Agent-Based Modeling of Financial Markets



˜˜regular™™ traders becomes overwhelming. The opposite effect occurs
if ˜˜technical™™ traders decide that it is time to buy: they increase
demand and price starts to grow until it notably exceeds its funda-
mental value. Hence, if the ˜˜technical™™ traders are powerful enough in
terms of trading volumes, their concerted action can sharply change
demand upon ˜˜technical™™ signal. This provokes the ˜˜regular™™ traders
to amplify a new trend, which moves price in the direction favorable
to the ˜˜technical™™ strategy.

12.4.4 THE BIRTH LIQUID MARKET
OF A

Market liquidity implies the presence of traders on both the bid/ask
sides of the market. In emergent markets (e.g., new electronic
auctions), this may be a matter of concern. To address this problem,
the basic model (12.4.1)“(12.4.7) was expanded in the following way
[19]
dnþ =dt ¼ vþÀ nÀ À vÀþ nþ þ SRþi þ rþ (12:4:11)
dnÀ =dt ¼ vÀþ nþ À vþÀ nÀ þ SRÀi þ rÀ (12:4:12)
The functions RÆi (i ¼ 1, 2, . . . , M) and rÆ are the deterministic and
stochastic rates of entering and exiting the market, respectively. Let us
consider three deterministic effects that define the total number of
traders.6 First, we assume that some traders stop trading immediately
after completing a trade as they have limited resources and/or need
some time for making new decisions
Rþ1 ¼ RÀ1 ¼ Àbnþ nÀ , b > 0 (12:4:13)
Also, we assume that some traders currently present in the market will
enter the market again and will possibly bring in some ˜˜newcomers.™™
Therefore, the inflow of traders is proportional to the number of
traders present in the market
Rþ2 ¼ RÀ2 ¼ a(nþ þ nÀ ), a > 0 (12:4:14)
Lastly, we account for ˜˜unsatisfied™™ traders leaving the market.
Namely, we assume that those traders who are not able to find the
trading counterparts within a reasonable time exit the market
142 Agent-Based Modeling of Financial Markets



Àc(nþ À nÀ ) if nþ > nÀ
Rþ3 ¼
0, if nþ nÀ

Àc(nÀ À nþ ) if nÀ > nþ
RÀ3 ¼ (12:4:15)
0, if nÀ nþ
We call the parameter c > 0 the ˜˜impatience™™ factor. Here, we neglect
the price variation, so that vþÀ ¼ vÀþ ¼ 0. We also neglect the sto-
chastic rates rÆ . Let us specify
nþ (0) À nÀ (0) ¼ d > 0: (12:4:16)
Then equations (12.4.11)“(12.4.12) have the following form
dnþ =dt ¼ a(nþ þ nÀ ) À bnþ nÀ À c(nþ À nÀ ) (12:4:17)
dnÀ =dt ¼ a(nþ þ nÀ ) À bnþ nÀ (12:4:18)
The equation for the total number of traders n ¼ nþ þ nÀ has the
Riccati form7
dn=dt ¼ 2an À 0:5bn2 þ 0:5bd2 exp (À2ct) À cd exp (Àct) (12:4:19)
Equation (12.4.19) has the asymptotic solution
n0 ¼ 4a=b (12:4:20)
An example of evolution of the total number of traders (in units of n0 )
is shown in Figure 12.4 for different values of the ˜˜impatience™™
factor. Obviously, the higher the ˜˜impatience™™ factor, the deeper the
minimum of n(t) will be. At sufficiently high ˜˜impatience™™ factor, the
finite-difference solution to equation (12.4.19) falls to zero. This
means that the market dies out due to trader impatience. However,
the exact solution never reaches zero and always approaches the
asymptotic value (12.4.20) after passing the minimum. This demon-
strates the drawback of the continuous approach. Indeed, a non-zero
number of traders that is lower than unity does not make sense. One
way around this problem is to use a threshold, nmin , such that
n Æ (t) ¼ 0 if n Æ (t) < nmin (12:4:21)
Still, further analysis shows that the discrete analog of the system
(12.4.17)“(12.4.18) may be more adequate than the continuous model
[19].8
143
Agent-Based Modeling of Financial Markets



1
n/no
0.9

0.8

0.7
1
0.6
2
0.5
3
0.4

0.3

0.2

0.1
Time
0
0 2 4 6 8 10 12 14 16
Figure 12.4 Dynamics of the number of traders described with equation
(12.4.19) with a ¼ 0.25, b ¼ 1, nþ(0) ¼ 0.2, and nÀ(0) ¼ 0.1: 1 - c ¼ 1; 2 - c ¼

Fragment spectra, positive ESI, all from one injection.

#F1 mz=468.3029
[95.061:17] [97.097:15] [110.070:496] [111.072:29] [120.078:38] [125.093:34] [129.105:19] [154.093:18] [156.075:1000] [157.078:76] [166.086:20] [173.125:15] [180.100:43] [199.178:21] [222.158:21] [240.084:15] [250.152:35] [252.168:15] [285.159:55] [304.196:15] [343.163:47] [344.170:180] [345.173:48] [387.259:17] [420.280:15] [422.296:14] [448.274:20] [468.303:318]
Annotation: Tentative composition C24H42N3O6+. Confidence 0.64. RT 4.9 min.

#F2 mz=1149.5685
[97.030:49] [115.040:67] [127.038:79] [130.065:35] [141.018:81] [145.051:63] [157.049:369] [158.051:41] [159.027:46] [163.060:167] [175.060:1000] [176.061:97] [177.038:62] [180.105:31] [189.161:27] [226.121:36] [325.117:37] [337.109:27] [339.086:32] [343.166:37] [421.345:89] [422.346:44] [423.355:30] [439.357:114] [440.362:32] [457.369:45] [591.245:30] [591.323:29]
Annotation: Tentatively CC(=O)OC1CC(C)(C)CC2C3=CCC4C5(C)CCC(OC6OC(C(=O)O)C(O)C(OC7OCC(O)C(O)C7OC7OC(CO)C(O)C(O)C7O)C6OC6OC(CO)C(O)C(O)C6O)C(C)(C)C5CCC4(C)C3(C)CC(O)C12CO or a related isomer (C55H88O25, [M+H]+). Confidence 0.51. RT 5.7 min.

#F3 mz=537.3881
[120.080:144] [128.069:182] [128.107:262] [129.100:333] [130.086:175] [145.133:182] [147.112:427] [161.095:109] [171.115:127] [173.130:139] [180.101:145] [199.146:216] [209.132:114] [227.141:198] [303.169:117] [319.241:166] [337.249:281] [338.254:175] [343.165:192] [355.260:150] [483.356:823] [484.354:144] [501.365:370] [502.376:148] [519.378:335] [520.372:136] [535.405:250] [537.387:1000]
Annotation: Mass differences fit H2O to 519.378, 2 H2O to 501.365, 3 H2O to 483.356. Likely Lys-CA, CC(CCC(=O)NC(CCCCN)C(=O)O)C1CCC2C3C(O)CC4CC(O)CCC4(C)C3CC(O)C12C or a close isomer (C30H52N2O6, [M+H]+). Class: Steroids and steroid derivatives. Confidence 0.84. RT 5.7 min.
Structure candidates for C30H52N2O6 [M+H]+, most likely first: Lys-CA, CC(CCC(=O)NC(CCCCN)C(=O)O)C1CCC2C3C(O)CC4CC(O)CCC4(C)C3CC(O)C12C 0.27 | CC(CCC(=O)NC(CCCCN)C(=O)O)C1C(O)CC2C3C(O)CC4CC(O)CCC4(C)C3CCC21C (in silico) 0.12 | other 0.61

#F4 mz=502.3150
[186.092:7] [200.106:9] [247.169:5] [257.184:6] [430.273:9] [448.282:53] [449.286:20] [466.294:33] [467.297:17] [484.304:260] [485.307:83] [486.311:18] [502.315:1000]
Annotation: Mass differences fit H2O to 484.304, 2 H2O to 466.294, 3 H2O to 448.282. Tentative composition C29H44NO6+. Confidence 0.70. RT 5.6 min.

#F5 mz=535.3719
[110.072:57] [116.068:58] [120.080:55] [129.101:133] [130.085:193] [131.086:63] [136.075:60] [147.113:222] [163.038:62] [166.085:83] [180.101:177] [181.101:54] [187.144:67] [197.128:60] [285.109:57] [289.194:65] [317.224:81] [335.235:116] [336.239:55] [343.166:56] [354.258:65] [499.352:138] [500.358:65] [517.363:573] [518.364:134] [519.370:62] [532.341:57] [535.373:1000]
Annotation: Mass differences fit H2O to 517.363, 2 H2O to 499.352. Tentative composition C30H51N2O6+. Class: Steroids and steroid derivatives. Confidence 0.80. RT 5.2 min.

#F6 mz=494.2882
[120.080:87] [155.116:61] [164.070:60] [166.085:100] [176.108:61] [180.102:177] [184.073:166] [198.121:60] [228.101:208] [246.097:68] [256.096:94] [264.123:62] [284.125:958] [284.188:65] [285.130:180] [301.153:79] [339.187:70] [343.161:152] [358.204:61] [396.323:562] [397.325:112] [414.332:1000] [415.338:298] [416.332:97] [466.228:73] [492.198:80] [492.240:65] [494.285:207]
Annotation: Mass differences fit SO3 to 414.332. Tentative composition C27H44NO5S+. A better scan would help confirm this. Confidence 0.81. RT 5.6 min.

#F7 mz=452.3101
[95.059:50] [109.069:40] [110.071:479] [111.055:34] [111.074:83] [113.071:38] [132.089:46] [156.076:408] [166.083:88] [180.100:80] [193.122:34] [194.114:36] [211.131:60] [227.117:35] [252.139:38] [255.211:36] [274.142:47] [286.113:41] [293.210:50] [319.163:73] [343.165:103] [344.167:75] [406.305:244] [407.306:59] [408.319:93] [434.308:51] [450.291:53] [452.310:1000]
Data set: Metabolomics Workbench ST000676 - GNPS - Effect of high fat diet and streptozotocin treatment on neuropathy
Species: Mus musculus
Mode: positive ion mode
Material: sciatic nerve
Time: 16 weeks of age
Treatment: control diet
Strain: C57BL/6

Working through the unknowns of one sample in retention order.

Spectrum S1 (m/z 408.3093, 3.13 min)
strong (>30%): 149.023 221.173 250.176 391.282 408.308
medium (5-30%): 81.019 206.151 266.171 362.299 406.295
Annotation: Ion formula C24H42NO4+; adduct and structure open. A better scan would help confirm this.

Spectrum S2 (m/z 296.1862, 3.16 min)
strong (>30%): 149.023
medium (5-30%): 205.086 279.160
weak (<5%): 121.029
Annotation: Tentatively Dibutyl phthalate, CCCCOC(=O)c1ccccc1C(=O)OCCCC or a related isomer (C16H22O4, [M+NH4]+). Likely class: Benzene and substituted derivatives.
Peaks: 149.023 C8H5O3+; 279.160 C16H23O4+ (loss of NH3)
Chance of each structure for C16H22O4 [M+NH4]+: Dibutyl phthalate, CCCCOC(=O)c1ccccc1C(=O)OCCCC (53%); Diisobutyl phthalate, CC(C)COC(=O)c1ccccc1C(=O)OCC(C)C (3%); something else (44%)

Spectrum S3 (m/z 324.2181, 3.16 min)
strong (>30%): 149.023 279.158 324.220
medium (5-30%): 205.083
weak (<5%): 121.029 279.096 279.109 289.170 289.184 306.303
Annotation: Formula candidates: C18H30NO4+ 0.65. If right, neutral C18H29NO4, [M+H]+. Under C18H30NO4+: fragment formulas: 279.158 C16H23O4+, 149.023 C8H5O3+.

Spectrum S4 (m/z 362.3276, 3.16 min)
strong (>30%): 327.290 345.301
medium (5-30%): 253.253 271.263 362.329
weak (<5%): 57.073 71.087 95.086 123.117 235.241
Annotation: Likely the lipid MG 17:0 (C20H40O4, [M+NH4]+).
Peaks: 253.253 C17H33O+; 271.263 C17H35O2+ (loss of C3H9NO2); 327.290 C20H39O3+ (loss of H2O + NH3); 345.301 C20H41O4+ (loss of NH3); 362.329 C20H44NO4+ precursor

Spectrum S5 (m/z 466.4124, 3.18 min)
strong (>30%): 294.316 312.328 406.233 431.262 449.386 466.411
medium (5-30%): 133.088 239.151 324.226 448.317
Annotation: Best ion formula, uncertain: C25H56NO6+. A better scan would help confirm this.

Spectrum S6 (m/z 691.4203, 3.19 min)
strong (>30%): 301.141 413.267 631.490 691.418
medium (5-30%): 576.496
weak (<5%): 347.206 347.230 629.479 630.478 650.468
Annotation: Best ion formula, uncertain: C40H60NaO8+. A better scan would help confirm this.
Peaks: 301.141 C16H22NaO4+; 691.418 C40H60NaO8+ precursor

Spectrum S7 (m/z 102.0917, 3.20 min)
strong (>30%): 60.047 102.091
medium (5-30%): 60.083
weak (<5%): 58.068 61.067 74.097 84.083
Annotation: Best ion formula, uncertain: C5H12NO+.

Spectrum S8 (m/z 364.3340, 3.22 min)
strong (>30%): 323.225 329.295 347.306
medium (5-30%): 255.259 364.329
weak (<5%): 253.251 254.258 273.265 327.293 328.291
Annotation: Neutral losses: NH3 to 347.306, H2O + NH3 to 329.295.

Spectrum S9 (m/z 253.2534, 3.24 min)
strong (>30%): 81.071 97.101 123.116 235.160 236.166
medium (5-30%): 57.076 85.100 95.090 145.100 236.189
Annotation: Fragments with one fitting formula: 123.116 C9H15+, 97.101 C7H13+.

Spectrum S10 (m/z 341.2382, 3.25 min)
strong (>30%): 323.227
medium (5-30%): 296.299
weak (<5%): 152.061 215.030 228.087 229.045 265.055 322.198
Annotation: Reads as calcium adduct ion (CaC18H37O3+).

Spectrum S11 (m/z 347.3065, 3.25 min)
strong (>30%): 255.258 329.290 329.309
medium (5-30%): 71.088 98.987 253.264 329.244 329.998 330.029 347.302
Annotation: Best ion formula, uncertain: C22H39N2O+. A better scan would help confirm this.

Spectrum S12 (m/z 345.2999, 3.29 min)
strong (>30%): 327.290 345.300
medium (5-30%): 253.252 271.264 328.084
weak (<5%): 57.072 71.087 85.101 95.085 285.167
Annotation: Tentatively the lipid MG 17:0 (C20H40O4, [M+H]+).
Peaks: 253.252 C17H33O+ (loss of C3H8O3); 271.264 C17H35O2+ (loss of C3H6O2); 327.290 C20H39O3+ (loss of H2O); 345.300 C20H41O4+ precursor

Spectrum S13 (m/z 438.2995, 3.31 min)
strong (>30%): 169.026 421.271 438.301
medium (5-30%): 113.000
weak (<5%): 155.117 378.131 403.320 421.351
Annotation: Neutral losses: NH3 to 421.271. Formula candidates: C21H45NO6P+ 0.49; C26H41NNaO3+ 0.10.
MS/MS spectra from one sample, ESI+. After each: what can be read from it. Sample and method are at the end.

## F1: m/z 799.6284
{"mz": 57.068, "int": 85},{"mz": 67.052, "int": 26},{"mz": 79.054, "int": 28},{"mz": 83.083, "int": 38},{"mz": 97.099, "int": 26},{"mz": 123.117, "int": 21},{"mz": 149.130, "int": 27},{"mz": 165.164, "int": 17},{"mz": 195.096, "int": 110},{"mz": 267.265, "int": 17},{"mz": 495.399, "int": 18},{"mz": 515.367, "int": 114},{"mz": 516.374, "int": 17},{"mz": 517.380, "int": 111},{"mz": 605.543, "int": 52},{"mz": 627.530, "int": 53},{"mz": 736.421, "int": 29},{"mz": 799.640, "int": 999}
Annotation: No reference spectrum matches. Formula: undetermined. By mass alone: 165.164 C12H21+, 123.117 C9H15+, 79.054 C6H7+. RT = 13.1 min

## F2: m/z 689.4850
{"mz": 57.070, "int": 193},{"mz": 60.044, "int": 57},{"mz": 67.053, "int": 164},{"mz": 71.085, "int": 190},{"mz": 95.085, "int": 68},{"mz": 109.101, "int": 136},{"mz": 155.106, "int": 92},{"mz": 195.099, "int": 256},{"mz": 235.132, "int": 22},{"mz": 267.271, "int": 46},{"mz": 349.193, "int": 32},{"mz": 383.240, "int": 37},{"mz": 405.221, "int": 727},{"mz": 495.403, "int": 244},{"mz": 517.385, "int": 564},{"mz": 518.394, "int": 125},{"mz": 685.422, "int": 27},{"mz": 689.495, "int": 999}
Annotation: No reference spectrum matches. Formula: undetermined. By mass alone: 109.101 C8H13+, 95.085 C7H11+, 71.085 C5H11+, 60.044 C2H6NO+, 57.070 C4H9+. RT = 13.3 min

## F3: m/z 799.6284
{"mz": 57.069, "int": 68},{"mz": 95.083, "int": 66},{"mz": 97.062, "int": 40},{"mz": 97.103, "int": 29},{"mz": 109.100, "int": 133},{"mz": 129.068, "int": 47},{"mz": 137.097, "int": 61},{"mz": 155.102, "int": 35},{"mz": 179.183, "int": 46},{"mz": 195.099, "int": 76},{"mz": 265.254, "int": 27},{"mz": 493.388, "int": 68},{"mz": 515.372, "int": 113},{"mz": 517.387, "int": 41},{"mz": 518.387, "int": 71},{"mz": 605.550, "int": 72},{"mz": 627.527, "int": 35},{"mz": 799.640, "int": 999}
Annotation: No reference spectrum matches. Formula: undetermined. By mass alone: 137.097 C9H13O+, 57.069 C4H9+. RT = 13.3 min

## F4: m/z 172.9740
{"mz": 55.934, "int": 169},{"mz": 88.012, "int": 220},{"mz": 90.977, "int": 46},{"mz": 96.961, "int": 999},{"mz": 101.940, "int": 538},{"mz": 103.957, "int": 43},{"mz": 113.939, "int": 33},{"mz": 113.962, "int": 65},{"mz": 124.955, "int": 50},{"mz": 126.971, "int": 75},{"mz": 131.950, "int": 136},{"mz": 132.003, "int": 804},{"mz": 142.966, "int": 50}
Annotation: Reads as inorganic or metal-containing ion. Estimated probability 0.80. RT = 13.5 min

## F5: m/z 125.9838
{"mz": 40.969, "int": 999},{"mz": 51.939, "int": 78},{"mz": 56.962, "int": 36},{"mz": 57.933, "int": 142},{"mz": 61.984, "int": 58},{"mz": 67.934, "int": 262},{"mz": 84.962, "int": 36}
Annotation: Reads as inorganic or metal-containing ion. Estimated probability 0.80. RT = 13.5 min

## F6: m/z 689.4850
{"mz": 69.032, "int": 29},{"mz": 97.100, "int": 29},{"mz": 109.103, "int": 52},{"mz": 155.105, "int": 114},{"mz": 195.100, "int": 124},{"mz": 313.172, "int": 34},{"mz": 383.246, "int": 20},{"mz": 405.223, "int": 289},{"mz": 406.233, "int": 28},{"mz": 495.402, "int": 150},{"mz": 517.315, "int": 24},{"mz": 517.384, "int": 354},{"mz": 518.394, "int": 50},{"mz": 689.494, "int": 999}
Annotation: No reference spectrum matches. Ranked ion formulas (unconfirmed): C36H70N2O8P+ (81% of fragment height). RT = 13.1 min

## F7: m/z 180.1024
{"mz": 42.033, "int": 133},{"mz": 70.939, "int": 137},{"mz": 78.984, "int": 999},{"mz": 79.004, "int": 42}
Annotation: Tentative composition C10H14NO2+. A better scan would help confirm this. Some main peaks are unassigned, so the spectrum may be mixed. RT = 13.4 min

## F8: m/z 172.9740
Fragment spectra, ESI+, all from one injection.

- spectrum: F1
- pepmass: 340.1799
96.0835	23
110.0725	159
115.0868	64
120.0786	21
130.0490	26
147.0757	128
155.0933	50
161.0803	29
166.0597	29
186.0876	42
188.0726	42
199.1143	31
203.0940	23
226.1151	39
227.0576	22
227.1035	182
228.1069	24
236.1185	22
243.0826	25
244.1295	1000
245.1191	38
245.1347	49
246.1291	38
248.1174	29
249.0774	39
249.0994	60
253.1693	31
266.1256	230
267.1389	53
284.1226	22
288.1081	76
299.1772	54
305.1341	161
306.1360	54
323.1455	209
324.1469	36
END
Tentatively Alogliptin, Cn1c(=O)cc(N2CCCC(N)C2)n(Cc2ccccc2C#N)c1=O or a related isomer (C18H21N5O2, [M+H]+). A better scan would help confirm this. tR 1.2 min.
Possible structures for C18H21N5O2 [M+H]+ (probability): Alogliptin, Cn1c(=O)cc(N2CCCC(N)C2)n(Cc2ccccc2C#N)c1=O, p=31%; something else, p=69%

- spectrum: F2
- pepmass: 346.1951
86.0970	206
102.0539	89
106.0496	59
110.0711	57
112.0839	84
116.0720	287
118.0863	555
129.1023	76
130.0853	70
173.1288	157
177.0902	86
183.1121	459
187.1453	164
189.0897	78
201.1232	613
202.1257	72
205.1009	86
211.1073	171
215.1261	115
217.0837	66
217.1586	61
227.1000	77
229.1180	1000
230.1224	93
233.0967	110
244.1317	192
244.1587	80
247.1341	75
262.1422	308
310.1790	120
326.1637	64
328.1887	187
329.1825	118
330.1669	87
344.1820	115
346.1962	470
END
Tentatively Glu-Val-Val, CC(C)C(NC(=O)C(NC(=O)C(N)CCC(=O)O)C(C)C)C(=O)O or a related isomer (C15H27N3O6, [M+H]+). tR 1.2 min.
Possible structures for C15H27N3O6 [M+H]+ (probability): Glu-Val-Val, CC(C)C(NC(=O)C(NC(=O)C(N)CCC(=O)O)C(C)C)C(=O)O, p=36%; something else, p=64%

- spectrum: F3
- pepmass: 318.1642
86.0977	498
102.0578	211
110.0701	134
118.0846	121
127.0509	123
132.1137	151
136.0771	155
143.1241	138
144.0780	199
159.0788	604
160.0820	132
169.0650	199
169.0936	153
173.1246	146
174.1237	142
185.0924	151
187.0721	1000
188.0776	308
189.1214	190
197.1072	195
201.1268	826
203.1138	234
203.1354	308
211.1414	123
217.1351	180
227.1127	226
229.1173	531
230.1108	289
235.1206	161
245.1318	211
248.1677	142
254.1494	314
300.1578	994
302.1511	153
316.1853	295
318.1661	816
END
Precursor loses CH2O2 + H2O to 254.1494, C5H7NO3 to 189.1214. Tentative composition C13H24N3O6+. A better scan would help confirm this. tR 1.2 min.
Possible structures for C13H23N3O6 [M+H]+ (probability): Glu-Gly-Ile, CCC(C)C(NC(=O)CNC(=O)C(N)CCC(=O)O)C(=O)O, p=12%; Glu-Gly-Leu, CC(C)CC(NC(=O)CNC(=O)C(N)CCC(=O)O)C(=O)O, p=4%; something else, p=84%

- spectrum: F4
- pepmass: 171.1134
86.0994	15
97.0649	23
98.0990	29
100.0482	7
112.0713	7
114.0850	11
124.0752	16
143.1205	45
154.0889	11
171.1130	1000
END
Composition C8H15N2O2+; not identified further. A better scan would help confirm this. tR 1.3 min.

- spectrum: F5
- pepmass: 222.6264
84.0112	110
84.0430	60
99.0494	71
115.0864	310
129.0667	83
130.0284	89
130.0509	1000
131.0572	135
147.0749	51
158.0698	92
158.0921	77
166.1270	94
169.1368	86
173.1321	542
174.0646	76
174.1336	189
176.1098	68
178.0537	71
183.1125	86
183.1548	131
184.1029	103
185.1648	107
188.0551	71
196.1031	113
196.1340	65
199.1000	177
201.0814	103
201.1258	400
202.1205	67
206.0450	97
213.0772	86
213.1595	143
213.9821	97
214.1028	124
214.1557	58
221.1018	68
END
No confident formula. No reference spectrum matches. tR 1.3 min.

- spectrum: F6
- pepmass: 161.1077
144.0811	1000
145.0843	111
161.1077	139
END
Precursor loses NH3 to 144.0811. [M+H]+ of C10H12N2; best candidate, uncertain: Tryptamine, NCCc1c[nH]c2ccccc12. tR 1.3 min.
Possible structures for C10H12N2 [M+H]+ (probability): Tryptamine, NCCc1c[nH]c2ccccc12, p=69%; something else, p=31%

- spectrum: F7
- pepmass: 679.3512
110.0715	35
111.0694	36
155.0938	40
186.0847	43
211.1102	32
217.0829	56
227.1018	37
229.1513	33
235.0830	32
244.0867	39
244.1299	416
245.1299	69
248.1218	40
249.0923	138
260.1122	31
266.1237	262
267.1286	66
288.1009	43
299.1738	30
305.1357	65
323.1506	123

10; 3 - c ¼ 20.



12.5 REFERENCES FOR FURTHER READING
Reviews [1, 5] and the recent collection [6] might be a good starting
point for deeper insight into this quickly evolving field.


12.6 EXERCISES
**
1. Discuss the derivation of the GARCH process with the agent-
based model [21].
**
2. Discuss the insider trading model [22]. How would you model
agents having knowledge of upcoming large block trades?
**
3. Discuss the parsimony problem in agent-based modeling of
financial markets (use [16] as the starting point).
**
4. Discuss the agent-based model of business growth [23].
**
5. Verify if the model (12.4.1)“(12.4.7) exhibits a price distribu-
tion with fat tails.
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Comments




CHAPTER 1
1. The author calls this part academic primarily because he has difficulty
answering the question ˜˜So, how can we make some money with this
stuff?™™ Undoubtedly, ˜˜money-making™™ mathematical finance has deep
academic roots.
2. Lots of information on the subject can also be found on the websites
http://www.econophysics.org and http://www.unifr.ch/econophysics.
3. Still, Section 7.1 is a useful precursor for Chapter 12.
4. It should be noted that scientific software packages such as Matlab and
S-Plus (let alone ˜˜in-house™™ software developed with C/Cþþ) are often
used for sophisticated financial data analysis. But Excel, having a wide
array of built-in functions and programming capabilities with Visual
Basic for Applications (VBA) [13], is ubiquitously employed in the finan-
cial industry.


CHAPTER 2
1. In financial literature, return is sometimes defined as [P(t) À P(tÀ1)] while
the variable R(t) in (2.2.1) is named rate of return.
2. For the formal definition of IID, see Section 5.1.
3. USD/JPY denotes the price of one USD in units of JPY, etc.
4. Technical analysis is based on the seeking and interpretation of patterns
in past prices [7]. Fundamental analysis is evaluation the company™s



145
146 Comments



business quality based on its growth expectations, cash flow, and so
on [8].
5. Arbitrage trading strategies are discussed in Section 10.4.
6. An instructive discussion on EMH and rational bubbles is given also on
L. Tesfatsion™s website: http://www.econ.iastate.edu/classes/econ308/tes-
fatsion/emarketh.htm.


CHAPTER 4
1. In the physical literature, the diffusion coefficient is often defined as
D ¼ kT=(6pZR). Then E[r2 ] À r0 2 ¼ 6Dt.
2. The general case of the random walk is discussed in Section 5.1.
3. Here we simplify the notations: m(t) ¼ m, s(y(t), t) ¼ s.
4. The notation y ¼ O(x) means that y and x are of the same asymptotic
order, that is, 0 < lim [y(t)=x(t)] < 1.
t!0


CHAPTER 5
1. See http://econ.la.psu.edu/$hbierens/EASYREG.HTM.


CHAPTER 7
1. Ironically, markets may react unexpectedly even at ˜˜expected™™ news.
Consider a Federal Reserve interest rate cut, which is an economic